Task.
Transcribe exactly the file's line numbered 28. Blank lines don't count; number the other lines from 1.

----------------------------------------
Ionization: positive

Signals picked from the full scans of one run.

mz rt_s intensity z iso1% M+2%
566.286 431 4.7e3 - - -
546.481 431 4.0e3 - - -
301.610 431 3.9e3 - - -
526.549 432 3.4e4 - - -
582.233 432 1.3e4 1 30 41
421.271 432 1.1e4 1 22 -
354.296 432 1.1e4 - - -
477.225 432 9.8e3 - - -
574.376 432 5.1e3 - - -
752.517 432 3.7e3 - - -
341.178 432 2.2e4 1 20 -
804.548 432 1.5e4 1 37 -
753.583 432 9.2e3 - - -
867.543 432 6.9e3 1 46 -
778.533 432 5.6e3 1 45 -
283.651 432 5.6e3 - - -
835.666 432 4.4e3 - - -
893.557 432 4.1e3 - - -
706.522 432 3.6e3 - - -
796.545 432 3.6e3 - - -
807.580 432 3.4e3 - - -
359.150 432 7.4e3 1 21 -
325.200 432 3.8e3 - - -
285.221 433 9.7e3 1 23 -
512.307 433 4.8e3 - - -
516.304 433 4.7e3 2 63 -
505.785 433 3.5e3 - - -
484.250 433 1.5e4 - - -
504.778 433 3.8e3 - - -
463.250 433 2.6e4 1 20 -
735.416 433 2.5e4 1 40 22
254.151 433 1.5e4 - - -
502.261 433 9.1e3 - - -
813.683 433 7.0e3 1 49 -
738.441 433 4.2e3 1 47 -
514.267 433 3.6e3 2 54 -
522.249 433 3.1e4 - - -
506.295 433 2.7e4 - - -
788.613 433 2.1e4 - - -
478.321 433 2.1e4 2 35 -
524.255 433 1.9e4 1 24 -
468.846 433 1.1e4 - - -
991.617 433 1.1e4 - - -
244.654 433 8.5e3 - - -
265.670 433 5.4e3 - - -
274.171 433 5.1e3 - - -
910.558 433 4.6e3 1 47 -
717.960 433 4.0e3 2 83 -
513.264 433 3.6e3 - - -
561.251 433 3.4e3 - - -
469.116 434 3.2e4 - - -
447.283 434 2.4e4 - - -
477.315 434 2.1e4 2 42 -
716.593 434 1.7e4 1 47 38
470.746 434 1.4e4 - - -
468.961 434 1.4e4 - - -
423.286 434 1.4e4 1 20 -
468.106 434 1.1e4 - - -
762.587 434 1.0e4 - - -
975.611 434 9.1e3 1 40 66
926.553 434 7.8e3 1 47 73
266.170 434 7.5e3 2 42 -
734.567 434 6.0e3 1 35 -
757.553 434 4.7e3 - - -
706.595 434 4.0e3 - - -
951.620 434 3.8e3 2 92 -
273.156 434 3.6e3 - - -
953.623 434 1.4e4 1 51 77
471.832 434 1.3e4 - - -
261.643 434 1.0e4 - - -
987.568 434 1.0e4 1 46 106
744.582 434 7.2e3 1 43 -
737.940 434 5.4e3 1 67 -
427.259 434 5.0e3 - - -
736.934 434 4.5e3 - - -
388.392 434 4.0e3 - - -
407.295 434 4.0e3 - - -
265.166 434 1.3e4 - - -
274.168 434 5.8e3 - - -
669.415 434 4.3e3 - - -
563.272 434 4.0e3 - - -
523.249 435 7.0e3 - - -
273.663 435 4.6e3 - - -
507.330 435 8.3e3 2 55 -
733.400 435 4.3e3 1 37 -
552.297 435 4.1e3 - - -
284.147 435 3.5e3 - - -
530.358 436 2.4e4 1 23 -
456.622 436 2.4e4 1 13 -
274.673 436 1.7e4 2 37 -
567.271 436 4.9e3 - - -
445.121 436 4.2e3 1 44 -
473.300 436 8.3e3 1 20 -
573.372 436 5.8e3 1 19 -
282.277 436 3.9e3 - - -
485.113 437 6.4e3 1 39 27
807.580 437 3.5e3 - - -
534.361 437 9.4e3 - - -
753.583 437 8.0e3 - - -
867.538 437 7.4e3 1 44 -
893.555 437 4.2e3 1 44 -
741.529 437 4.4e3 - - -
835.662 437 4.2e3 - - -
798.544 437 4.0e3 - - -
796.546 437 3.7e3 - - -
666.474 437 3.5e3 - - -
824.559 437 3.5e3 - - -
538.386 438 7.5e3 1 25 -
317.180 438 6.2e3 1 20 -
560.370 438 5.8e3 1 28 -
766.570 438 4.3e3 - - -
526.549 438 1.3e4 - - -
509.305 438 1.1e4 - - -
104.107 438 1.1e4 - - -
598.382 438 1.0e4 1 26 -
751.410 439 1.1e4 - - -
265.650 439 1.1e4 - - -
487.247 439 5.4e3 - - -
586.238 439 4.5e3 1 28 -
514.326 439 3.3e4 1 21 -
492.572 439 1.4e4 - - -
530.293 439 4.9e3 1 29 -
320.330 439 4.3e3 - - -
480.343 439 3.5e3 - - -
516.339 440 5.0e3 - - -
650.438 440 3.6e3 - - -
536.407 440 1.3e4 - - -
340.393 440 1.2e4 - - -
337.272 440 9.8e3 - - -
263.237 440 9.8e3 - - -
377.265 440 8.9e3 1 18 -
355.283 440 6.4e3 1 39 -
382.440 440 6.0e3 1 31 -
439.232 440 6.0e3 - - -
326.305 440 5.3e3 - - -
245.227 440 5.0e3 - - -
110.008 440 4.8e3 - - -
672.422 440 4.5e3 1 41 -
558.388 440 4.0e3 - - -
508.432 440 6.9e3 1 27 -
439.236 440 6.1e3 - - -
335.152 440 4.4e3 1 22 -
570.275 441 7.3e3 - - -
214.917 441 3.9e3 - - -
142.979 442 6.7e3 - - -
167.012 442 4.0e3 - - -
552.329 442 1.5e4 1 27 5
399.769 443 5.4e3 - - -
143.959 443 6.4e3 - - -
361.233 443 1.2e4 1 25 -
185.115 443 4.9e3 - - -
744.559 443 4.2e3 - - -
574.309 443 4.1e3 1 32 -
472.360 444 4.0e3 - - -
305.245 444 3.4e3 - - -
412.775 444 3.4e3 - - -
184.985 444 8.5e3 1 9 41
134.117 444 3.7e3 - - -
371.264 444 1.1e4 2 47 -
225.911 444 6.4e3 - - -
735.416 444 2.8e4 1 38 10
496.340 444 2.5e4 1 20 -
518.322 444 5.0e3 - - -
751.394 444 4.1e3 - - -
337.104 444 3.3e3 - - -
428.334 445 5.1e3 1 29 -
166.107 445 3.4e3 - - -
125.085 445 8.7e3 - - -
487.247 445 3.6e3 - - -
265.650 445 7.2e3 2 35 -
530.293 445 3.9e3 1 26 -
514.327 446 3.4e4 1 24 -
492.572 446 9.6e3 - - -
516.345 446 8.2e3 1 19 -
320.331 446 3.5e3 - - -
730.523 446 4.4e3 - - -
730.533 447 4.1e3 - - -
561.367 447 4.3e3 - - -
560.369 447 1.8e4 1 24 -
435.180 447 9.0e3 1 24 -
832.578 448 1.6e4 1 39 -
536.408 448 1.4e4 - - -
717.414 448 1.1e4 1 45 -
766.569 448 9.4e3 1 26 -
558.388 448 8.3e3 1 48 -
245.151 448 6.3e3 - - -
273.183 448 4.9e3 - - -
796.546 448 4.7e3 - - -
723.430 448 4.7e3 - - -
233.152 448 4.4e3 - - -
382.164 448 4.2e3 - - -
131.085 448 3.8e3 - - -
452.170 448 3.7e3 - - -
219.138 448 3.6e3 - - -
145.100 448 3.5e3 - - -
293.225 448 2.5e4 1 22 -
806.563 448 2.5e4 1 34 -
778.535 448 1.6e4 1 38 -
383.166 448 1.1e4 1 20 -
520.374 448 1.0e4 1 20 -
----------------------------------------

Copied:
512.307 433 4.8e3 - - -